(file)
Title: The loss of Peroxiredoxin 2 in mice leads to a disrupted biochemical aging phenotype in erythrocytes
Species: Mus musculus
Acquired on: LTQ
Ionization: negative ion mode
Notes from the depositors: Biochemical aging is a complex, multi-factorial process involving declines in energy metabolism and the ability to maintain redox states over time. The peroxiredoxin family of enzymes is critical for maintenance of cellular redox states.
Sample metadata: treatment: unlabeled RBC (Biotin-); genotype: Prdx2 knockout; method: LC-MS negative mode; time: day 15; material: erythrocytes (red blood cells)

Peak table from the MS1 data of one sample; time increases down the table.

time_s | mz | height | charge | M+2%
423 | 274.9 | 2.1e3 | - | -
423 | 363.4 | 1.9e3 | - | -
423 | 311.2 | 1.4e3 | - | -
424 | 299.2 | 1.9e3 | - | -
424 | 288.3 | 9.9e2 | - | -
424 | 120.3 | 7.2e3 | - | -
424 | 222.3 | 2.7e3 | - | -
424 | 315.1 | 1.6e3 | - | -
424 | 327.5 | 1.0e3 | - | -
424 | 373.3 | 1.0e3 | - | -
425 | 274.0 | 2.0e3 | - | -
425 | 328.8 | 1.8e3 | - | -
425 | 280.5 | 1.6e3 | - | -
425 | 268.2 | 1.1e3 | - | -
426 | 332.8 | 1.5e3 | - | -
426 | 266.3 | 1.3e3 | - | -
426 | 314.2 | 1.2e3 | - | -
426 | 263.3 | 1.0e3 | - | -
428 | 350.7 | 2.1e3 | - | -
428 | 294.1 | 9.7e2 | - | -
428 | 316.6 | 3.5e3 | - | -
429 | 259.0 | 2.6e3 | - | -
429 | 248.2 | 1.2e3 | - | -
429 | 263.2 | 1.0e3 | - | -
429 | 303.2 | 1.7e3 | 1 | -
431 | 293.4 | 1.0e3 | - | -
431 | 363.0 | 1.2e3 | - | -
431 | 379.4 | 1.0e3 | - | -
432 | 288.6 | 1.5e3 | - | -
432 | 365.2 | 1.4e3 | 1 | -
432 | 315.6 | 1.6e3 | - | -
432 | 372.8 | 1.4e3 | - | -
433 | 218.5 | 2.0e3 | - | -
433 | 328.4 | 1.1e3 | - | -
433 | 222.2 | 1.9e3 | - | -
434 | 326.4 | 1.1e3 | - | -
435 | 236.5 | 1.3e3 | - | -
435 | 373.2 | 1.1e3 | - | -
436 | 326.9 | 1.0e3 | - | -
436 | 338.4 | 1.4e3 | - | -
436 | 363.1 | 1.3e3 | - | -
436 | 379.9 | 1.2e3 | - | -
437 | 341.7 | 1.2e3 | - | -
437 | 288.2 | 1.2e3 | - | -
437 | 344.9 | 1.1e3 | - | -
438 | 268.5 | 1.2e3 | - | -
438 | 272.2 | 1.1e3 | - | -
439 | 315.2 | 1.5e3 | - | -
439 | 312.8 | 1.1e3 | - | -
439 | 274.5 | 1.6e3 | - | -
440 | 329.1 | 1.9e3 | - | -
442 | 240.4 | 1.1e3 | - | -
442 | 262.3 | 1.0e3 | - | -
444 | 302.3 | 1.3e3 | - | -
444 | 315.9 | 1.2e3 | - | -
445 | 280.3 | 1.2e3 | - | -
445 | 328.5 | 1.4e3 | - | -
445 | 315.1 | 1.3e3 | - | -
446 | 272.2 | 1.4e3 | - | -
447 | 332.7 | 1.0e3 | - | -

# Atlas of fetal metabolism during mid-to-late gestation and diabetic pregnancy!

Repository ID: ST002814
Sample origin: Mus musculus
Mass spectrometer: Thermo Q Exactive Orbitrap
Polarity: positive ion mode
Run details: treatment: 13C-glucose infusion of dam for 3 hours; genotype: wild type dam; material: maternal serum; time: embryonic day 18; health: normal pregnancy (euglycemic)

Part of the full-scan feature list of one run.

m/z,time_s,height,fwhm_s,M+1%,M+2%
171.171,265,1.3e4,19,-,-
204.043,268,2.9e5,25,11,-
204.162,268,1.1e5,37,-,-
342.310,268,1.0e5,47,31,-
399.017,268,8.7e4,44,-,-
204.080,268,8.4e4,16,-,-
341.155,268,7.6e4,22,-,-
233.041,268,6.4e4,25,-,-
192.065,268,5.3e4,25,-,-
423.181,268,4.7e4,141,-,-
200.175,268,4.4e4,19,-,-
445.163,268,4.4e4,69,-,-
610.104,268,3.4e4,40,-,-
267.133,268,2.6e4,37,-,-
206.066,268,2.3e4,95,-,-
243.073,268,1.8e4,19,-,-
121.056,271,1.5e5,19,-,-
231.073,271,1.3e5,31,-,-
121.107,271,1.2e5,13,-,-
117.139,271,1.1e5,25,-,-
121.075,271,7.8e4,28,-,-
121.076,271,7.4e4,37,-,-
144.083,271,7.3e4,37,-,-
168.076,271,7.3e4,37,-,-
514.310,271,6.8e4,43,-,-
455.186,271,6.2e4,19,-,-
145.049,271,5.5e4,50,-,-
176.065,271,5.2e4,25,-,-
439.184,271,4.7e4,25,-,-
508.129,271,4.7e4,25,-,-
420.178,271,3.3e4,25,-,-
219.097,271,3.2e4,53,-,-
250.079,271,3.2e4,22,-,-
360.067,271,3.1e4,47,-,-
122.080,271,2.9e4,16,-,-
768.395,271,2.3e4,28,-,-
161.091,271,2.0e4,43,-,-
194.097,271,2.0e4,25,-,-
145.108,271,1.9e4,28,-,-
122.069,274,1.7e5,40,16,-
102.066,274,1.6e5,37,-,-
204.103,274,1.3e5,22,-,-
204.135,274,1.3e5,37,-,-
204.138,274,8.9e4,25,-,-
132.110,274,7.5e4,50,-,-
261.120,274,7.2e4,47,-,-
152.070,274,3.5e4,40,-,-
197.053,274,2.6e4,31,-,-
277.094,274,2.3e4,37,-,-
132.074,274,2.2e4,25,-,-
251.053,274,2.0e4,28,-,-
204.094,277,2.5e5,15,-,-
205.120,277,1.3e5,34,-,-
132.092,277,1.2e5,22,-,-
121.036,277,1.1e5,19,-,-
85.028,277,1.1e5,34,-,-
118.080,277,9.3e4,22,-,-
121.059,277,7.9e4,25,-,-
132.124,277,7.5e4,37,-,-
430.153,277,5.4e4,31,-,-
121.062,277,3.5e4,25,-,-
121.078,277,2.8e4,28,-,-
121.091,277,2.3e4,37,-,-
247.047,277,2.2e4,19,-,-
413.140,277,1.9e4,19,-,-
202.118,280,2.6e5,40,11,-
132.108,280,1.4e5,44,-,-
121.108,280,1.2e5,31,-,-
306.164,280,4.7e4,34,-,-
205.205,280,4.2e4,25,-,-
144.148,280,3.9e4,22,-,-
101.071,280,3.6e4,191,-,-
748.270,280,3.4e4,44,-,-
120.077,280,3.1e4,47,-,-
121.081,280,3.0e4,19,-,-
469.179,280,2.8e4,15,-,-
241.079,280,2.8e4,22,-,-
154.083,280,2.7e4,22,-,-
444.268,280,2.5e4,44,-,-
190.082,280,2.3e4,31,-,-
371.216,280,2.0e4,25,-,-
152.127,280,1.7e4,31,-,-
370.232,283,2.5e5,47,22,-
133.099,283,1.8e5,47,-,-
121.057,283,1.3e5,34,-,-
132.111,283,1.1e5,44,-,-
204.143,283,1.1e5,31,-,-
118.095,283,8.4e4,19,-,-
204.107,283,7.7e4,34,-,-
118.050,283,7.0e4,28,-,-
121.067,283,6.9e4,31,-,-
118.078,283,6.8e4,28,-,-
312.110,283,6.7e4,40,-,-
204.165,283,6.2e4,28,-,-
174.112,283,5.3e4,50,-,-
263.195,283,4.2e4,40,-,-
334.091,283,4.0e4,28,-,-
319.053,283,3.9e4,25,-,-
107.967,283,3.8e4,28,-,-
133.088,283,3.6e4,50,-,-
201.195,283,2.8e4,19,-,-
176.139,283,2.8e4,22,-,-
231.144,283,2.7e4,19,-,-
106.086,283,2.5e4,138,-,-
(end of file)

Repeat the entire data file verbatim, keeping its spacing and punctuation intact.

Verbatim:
Title: The loss of Peroxiredoxin 2 in mice leads to a disrupted biochemical aging phenotype in erythrocytes
Species: Mus musculus
Acquired on: LTQ
Ionization: negative ion mode
Notes from the depositors: Biochemical aging is a complex, multi-factorial process involving declines in energy metabolism and the ability to maintain redox states over time. The peroxiredoxin family of enzymes is critical for maintenance of cellular redox states.
Sample metadata: treatment: unlabeled RBC (Biotin-); genotype: Prdx2 knockout; method: LC-MS negative mode; time: day 15; material: erythrocytes (red blood cells)

Peak table from the MS1 data of one sample; time increases down the table.

time_s | mz | height | charge | M+2%
423 | 274.9 | 2.1e3 | - | -
423 | 363.4 | 1.9e3 | - | -
423 | 311.2 | 1.4e3 | - | -
424 | 299.2 | 1.9e3 | - | -
424 | 288.3 | 9.9e2 | - | -
424 | 120.3 | 7.2e3 | - | -
424 | 222.3 | 2.7e3 | - | -
424 | 315.1 | 1.6e3 | - | -
424 | 327.5 | 1.0e3 | - | -
424 | 373.3 | 1.0e3 | - | -
425 | 274.0 | 2.0e3 | - | -
425 | 328.8 | 1.8e3 | - | -
425 | 280.5 | 1.6e3 | - | -
425 | 268.2 | 1.1e3 | - | -
426 | 332.8 | 1.5e3 | - | -
426 | 266.3 | 1.3e3 | - | -
426 | 314.2 | 1.2e3 | - | -
426 | 263.3 | 1.0e3 | - | -
428 | 350.7 | 2.1e3 | - | -
428 | 294.1 | 9.7e2 | - | -
428 | 316.6 | 3.5e3 | - | -
429 | 259.0 | 2.6e3 | - | -
429 | 248.2 | 1.2e3 | - | -
429 | 263.2 | 1.0e3 | - | -
429 | 303.2 | 1.7e3 | 1 | -
431 | 293.4 | 1.0e3 | - | -
431 | 363.0 | 1.2e3 | - | -
431 | 379.4 | 1.0e3 | - | -
432 | 288.6 | 1.5e3 | - | -
432 | 365.2 | 1.4e3 | 1 | -
432 | 315.6 | 1.6e3 | - | -
432 | 372.8 | 1.4e3 | - | -
433 | 218.5 | 2.0e3 | - | -
433 | 328.4 | 1.1e3 | - | -
433 | 222.2 | 1.9e3 | - | -
434 | 326.4 | 1.1e3 | - | -
435 | 236.5 | 1.3e3 | - | -
435 | 373.2 | 1.1e3 | - | -
436 | 326.9 | 1.0e3 | - | -
436 | 338.4 | 1.4e3 | - | -
436 | 363.1 | 1.3e3 | - | -
436 | 379.9 | 1.2e3 | - | -
437 | 341.7 | 1.2e3 | - | -
437 | 288.2 | 1.2e3 | - | -
437 | 344.9 | 1.1e3 | - | -
438 | 268.5 | 1.2e3 | - | -
438 | 272.2 | 1.1e3 | - | -
439 | 315.2 | 1.5e3 | - | -
439 | 312.8 | 1.1e3 | - | -
439 | 274.5 | 1.6e3 | - | -
440 | 329.1 | 1.9e3 | - | -
442 | 240.4 | 1.1e3 | - | -
442 | 262.3 | 1.0e3 | - | -
444 | 302.3 | 1.3e3 | - | -
444 | 315.9 | 1.2e3 | - | -
445 | 280.3 | 1.2e3 | - | -
445 | 328.5 | 1.4e3 | - | -
445 | 315.1 | 1.3e3 | - | -
446 | 272.2 | 1.4e3 | - | -
447 | 332.7 | 1.0e3 | - | -

# Atlas of fetal metabolism during mid-to-late gestation and diabetic pregnancy!

Repository ID: ST002814
Sample origin: Mus musculus
Mass spectrometer: Thermo Q Exactive Orbitrap
Polarity: positive ion mode
Run details: treatment: 13C-glucose infusion of dam for 3 hours; genotype: wild type dam; material: maternal serum; time: embryonic day 18; health: normal pregnancy (euglycemic)

Part of the full-scan feature list of one run.

m/z,time_s,height,fwhm_s,M+1%,M+2%
171.171,265,1.3e4,19,-,-
204.043,268,2.9e5,25,11,-
204.162,268,1.1e5,37,-,-
342.310,268,1.0e5,47,31,-
399.017,268,8.7e4,44,-,-
204.080,268,8.4e4,16,-,-
341.155,268,7.6e4,22,-,-
233.041,268,6.4e4,25,-,-
192.065,268,5.3e4,25,-,-
423.181,268,4.7e4,141,-,-
200.175,268,4.4e4,19,-,-
445.163,268,4.4e4,69,-,-
610.104,268,3.4e4,40,-,-
267.133,268,2.6e4,37,-,-
206.066,268,2.3e4,95,-,-
243.073,268,1.8e4,19,-,-
121.056,271,1.5e5,19,-,-
231.073,271,1.3e5,31,-,-
121.107,271,1.2e5,13,-,-
117.139,271,1.1e5,25,-,-
121.075,271,7.8e4,28,-,-
121.076,271,7.4e4,37,-,-
144.083,271,7.3e4,37,-,-
168.076,271,7.3e4,37,-,-
514.310,271,6.8e4,43,-,-
455.186,271,6.2e4,19,-,-
145.049,271,5.5e4,50,-,-
176.065,271,5.2e4,25,-,-
439.184,271,4.7e4,25,-,-
508.129,271,4.7e4,25,-,-
420.178,271,3.3e4,25,-,-
219.097,271,3.2e4,53,-,-
250.079,271,3.2e4,22,-,-
360.067,271,3.1e4,47,-,-
122.080,271,2.9e4,16,-,-
768.395,271,2.3e4,28,-,-
161.091,271,2.0e4,43,-,-
194.097,271,2.0e4,25,-,-
145.108,271,1.9e4,28,-,-
122.069,274,1.7e5,40,16,-
102.066,274,1.6e5,37,-,-
204.103,274,1.3e5,22,-,-
204.135,274,1.3e5,37,-,-
204.138,274,8.9e4,25,-,-
132.110,274,7.5e4,50,-,-
261.120,274,7.2e4,47,-,-
152.070,274,3.5e4,40,-,-
197.053,274,2.6e4,31,-,-
277.094,274,2.3e4,37,-,-
132.074,274,2.2e4,25,-,-
251.053,274,2.0e4,28,-,-
204.094,277,2.5e5,15,-,-
205.120,277,1.3e5,34,-,-
132.092,277,1.2e5,22,-,-
121.036,277,1.1e5,19,-,-
85.028,277,1.1e5,34,-,-
118.080,277,9.3e4,22,-,-
121.059,277,7.9e4,25,-,-
132.124,277,7.5e4,37,-,-
430.153,277,5.4e4,31,-,-
121.062,277,3.5e4,25,-,-
121.078,277,2.8e4,28,-,-
121.091,277,2.3e4,37,-,-
247.047,277,2.2e4,19,-,-
413.140,277,1.9e4,19,-,-
202.118,280,2.6e5,40,11,-
132.108,280,1.4e5,44,-,-
121.108,280,1.2e5,31,-,-
306.164,280,4.7e4,34,-,-
205.205,280,4.2e4,25,-,-
144.148,280,3.9e4,22,-,-
101.071,280,3.6e4,191,-,-
748.270,280,3.4e4,44,-,-
120.077,280,3.1e4,47,-,-
121.081,280,3.0e4,19,-,-
469.179,280,2.8e4,15,-,-
241.079,280,2.8e4,22,-,-
154.083,280,2.7e4,22,-,-
444.268,280,2.5e4,44,-,-
190.082,280,2.3e4,31,-,-
371.216,280,2.0e4,25,-,-
152.127,280,1.7e4,31,-,-
370.232,283,2.5e5,47,22,-
133.099,283,1.8e5,47,-,-
121.057,283,1.3e5,34,-,-
132.111,283,1.1e5,44,-,-
204.143,283,1.1e5,31,-,-
118.095,283,8.4e4,19,-,-
204.107,283,7.7e4,34,-,-
118.050,283,7.0e4,28,-,-
121.067,283,6.9e4,31,-,-
118.078,283,6.8e4,28,-,-
312.110,283,6.7e4,40,-,-
204.165,283,6.2e4,28,-,-
174.112,283,5.3e4,50,-,-
263.195,283,4.2e4,40,-,-
334.091,283,4.0e4,28,-,-
319.053,283,3.9e4,25,-,-
107.967,283,3.8e4,28,-,-
133.088,283,3.6e4,50,-,-
201.195,283,2.8e4,19,-,-
176.139,283,2.8e4,22,-,-
231.144,283,2.7e4,19,-,-
106.086,283,2.5e4,138,-,-